The US-Iran standoff may be cooling off

After a weeks-long face-off that many feared could lead to war with Iran, it’s looking like the US may now be backing down.

Earlier this month, the Trump administration said it had intelligence showing that Iran planned to attack Americans in the Middle East. As a result, the US put an aircraft carrier, bomber planes, and anti-missile batteries in the region.

Those moves, National Security Adviser John Bolton proclaimed, were meant “to send a clear and unmistakable message to the Iranian regime that any attack on United States interests or on those of our allies will be met with unrelenting force.”

Iran, meanwhile, told its proxies to prepare for war and has fourfold accelerated low-enriched uranium production for its nuclear program (though it hasn’t said that it plans to pursue a nuclear weapon).

That increased worries that Washington and Tehran were headed for conflict, either because Iran hawks in the Trump administration wanted one or because of a miscalculation during the fragile situation.

President Donald Trump only made that possibility more real after tweeting on Sunday that “If Iran wants to fight, that will be the official end of Iran.” However, Trump has openly and privately expressed no desire for a war.

Still, the moment was rife for one side to bring the tensions down. Now it seems like the US has begun to do so.

On Tuesday, acting Defense Secretary Patrick Shanahan told reporters, “I think our steps were very prudent, and we’ve put on hold the potential for attacks on Americans. And that’s what’s extremely important.” In other words, the imminent threat the Trump administration was warning about may not be so imminent anymore.

And after a Tuesday briefing on the Iran intelligence led by Secretary of State Mike Pompeo, Sen. Chris Murphy (D-CT) said the Trump administration isn’t itching for a fight: “I actually don’t believe that the Administration wants war.” Although the Senate Foreign Relations Committee member added, “I also think they are all tactics and no strategy.”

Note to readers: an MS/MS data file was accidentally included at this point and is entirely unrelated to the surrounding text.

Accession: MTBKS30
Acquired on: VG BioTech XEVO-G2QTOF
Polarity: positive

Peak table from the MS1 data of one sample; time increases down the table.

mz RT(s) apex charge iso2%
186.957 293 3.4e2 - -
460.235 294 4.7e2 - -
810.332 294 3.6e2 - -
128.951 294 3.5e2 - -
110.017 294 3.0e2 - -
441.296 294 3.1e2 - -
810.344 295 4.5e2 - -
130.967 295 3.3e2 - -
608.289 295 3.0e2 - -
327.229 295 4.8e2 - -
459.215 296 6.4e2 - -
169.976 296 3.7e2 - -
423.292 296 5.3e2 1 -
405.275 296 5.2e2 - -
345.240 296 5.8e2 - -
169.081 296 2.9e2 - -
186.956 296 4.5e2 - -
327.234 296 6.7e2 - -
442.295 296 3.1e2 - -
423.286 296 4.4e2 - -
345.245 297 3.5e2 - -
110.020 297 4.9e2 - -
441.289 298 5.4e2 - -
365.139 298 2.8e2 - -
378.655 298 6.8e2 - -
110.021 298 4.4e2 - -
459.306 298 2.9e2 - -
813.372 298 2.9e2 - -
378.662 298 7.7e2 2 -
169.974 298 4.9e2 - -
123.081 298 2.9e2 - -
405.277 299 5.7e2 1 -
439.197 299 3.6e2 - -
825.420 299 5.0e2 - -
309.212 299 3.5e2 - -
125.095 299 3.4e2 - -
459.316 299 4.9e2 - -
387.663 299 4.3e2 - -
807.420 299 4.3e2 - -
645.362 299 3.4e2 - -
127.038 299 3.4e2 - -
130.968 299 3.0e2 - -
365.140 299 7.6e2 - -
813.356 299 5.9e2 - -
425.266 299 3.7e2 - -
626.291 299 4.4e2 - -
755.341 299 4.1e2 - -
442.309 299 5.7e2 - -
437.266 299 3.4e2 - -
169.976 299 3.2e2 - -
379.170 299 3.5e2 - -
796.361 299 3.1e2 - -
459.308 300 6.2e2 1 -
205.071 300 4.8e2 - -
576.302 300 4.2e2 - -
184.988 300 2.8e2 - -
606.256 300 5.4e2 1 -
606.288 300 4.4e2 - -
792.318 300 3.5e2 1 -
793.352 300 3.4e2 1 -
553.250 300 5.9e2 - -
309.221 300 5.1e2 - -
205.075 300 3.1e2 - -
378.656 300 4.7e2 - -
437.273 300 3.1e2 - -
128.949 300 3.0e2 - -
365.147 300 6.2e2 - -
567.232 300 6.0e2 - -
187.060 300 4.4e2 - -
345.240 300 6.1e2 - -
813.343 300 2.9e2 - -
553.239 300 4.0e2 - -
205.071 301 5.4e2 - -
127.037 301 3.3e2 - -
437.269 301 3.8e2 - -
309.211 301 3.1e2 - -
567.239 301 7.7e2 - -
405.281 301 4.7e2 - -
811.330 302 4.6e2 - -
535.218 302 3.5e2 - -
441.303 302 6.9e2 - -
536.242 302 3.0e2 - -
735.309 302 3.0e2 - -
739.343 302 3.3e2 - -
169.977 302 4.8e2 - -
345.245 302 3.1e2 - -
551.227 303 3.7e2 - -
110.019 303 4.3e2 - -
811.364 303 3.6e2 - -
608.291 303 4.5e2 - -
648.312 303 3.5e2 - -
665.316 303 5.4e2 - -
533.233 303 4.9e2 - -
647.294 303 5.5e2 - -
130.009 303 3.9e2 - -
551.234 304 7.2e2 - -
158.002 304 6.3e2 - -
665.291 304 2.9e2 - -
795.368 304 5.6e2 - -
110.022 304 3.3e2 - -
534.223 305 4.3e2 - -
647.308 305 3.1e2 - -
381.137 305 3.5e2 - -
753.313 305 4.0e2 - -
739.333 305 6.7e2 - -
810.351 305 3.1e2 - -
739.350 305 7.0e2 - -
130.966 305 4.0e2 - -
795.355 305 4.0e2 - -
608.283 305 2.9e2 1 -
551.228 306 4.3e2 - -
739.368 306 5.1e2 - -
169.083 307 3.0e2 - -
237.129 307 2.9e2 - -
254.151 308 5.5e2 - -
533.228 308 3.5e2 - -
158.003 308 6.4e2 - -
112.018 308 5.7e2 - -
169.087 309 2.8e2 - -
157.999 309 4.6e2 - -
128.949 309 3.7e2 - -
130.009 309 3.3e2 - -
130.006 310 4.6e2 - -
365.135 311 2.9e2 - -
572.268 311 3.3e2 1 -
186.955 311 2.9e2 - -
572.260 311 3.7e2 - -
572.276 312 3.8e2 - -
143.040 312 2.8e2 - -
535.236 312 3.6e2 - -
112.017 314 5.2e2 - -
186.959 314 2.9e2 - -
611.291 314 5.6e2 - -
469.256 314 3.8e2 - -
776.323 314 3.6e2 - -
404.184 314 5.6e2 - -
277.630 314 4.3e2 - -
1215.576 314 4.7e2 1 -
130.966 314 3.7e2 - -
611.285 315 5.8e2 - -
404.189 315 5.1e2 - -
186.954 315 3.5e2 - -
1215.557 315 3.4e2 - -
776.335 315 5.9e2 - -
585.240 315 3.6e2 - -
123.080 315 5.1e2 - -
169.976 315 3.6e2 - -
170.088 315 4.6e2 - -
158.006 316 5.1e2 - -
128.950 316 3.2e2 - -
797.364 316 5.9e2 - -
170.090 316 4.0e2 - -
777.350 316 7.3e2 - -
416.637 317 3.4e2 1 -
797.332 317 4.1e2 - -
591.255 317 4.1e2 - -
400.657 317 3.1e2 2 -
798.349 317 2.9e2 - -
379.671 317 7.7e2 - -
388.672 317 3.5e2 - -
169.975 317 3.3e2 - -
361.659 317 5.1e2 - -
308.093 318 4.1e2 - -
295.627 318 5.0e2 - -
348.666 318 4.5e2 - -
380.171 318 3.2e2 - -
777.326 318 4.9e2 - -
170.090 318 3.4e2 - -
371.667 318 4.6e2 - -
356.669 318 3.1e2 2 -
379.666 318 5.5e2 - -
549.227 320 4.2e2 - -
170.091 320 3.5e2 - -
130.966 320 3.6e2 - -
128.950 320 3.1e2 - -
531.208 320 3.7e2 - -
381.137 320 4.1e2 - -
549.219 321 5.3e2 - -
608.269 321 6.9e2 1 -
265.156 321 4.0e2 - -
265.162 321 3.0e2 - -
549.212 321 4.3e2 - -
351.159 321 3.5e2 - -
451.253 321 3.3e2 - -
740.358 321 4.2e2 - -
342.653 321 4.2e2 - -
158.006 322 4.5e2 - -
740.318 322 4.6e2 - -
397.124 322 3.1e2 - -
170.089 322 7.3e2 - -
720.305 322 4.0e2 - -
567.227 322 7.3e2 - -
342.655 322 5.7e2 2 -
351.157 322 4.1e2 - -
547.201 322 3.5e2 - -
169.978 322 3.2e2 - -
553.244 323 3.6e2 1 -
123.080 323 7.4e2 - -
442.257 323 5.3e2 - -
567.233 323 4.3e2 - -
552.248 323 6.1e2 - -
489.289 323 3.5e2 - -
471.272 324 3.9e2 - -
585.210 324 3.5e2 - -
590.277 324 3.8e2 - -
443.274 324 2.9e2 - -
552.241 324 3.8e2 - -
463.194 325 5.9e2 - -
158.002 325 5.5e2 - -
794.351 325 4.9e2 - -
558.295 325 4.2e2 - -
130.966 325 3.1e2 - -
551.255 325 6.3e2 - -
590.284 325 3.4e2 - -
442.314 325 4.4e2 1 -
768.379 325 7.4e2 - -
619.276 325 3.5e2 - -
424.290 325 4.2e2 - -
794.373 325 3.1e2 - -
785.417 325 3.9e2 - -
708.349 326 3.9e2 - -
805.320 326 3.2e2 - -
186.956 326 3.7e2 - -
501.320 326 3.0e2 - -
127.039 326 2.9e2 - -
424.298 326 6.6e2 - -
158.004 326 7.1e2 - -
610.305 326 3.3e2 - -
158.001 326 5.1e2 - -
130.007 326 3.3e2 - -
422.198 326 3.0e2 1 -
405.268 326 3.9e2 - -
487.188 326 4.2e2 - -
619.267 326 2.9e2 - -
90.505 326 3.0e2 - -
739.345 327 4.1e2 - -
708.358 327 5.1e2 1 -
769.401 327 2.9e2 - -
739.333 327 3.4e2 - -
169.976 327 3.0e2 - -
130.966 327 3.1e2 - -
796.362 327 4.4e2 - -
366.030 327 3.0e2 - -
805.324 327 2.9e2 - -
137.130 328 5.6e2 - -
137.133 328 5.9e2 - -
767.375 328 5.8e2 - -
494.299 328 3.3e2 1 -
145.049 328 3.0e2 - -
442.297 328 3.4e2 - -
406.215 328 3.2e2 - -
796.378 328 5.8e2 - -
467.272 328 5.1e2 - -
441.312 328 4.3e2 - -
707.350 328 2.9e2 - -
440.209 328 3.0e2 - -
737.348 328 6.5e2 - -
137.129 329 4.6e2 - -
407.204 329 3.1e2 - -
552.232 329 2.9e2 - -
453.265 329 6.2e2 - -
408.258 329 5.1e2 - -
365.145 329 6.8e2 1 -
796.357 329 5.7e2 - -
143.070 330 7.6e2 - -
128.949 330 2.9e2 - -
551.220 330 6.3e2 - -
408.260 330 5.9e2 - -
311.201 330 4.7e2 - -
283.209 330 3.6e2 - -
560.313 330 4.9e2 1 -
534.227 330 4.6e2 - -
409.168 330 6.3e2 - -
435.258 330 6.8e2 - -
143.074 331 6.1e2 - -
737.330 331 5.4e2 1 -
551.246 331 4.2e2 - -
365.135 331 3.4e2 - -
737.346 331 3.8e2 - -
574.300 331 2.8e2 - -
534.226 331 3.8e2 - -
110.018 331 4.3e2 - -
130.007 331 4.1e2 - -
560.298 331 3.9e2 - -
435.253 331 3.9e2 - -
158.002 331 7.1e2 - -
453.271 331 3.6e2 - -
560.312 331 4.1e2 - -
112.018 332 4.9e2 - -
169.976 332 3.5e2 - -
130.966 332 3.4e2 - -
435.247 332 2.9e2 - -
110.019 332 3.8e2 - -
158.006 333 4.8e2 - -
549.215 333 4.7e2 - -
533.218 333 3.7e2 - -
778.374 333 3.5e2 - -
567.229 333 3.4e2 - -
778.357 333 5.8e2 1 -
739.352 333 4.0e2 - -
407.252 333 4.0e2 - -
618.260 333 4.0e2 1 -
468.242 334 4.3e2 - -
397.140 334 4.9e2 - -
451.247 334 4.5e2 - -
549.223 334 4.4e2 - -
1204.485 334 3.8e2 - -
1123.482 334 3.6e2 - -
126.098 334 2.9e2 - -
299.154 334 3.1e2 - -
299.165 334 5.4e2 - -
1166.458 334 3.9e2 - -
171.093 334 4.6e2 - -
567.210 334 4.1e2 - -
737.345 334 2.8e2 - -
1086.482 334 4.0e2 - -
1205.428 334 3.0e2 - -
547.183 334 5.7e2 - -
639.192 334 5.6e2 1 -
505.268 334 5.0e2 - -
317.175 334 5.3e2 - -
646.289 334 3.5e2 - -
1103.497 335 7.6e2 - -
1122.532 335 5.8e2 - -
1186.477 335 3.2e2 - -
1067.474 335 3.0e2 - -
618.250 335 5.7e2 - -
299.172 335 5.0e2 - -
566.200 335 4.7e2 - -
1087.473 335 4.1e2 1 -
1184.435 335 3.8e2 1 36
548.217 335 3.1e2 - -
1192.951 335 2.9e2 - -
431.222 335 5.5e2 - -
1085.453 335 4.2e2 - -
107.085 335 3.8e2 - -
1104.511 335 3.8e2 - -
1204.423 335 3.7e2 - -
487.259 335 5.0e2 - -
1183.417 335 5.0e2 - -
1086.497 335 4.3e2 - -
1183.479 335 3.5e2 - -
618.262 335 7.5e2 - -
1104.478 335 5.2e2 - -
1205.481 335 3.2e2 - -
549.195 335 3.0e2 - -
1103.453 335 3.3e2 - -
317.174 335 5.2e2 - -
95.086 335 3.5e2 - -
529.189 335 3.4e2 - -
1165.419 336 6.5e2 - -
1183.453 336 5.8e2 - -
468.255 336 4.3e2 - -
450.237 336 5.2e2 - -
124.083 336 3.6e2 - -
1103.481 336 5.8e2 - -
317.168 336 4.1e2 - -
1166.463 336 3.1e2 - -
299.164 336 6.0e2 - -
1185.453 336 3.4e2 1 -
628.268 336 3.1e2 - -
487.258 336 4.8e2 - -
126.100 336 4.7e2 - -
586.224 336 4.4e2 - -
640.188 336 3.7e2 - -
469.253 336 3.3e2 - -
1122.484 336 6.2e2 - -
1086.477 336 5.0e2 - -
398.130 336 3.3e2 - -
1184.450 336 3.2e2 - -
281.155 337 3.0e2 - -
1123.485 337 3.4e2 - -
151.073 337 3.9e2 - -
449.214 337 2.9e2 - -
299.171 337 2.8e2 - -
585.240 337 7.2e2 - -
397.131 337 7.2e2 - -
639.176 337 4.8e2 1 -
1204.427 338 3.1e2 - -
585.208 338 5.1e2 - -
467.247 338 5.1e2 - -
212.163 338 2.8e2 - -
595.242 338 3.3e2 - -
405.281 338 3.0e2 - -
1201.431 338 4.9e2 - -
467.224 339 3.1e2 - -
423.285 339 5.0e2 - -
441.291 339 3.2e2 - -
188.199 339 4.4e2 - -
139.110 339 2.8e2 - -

Still, it appears that both in public and in private, top Trump officials are signaling that the worst may be over and Washington doesn’t seek a war. Added to reports that Pompeo, a noted Iran hawk, is leaning on European allies to compel Tehran to “de-escalate” the situation, it’s beginning to look like the worst may be over.

The issue, though, is that America’s bluster may have only worsened its Iran problem.

How the Trump administration’s Iran standoff backfired

Few doubt that credible intelligence of Iranian threats exists, yet another reminder of what deadly actors Iran and its proxies can be in the Middle East. But there is disagreement over just how serious — and how imminent — those threats are.

The Trump administration made the case that Americans faced mortal danger and increased the pressure on Iran to quell it. The Islamic Republic’s response to that pressure, however, only heightened the danger.

Two specific instances come to mind. First, Iran announced that it would produce four times more low-enriched uranium. That could potentially put it over the amount the 2015 nuclear deal allows it to have within weeks, which means Iran would be in violation of the agreement President Donald Trump withdrew the US from in May 2018.

“Tehran is not bluffing,” Henry Rome, an Iran expert at the Eurasia Group, wrote in an email on Tuesday. The move “will also slowly reduce Iran’s breakout time” to obtain highly enriched uranium needed to make a nuclear weapon, he continued, “potentially setting up a geopolitical crisis over the nuclear issue in the first quarter of 2020.”

And last week, four oil tankers were damaged in attacks near the Strait of Hormuz, a vital waterway aggressively patrolled by Iran through which a third of the world’s liquefied natural gas and almost 20 percent of the world’s oil production flows. Two of the oil tankers belonged to Saudi Arabia and one belonged to the United Arab Emirates — both staunch enemies of Iran and friends to the US. (The fourth was owned by a Norwegian company.)

Unnamed US officials told NBC News that it’s “highly likely” based on intelligence that Iran or groups allied with it were behind the attacks, a similar conclusion reached by a Norwegian insurance company that assesses risk to shipping vessels, according to a confidential report seen by Reuters. That indicates Iran or one of its proxies aimed to signal it could stunt global trade and the world economy in unexpected ways and under duress.

Trump continues to say he just wants Iran not to have nuclear weapons and negotiate a new deal with the US. But his withdrawal from the deal, coupled with the recent crisis, only made that possibility less likely.

The US-led deescalation, then, is good for current tensions — but totally backfired in getting Trump what he desires.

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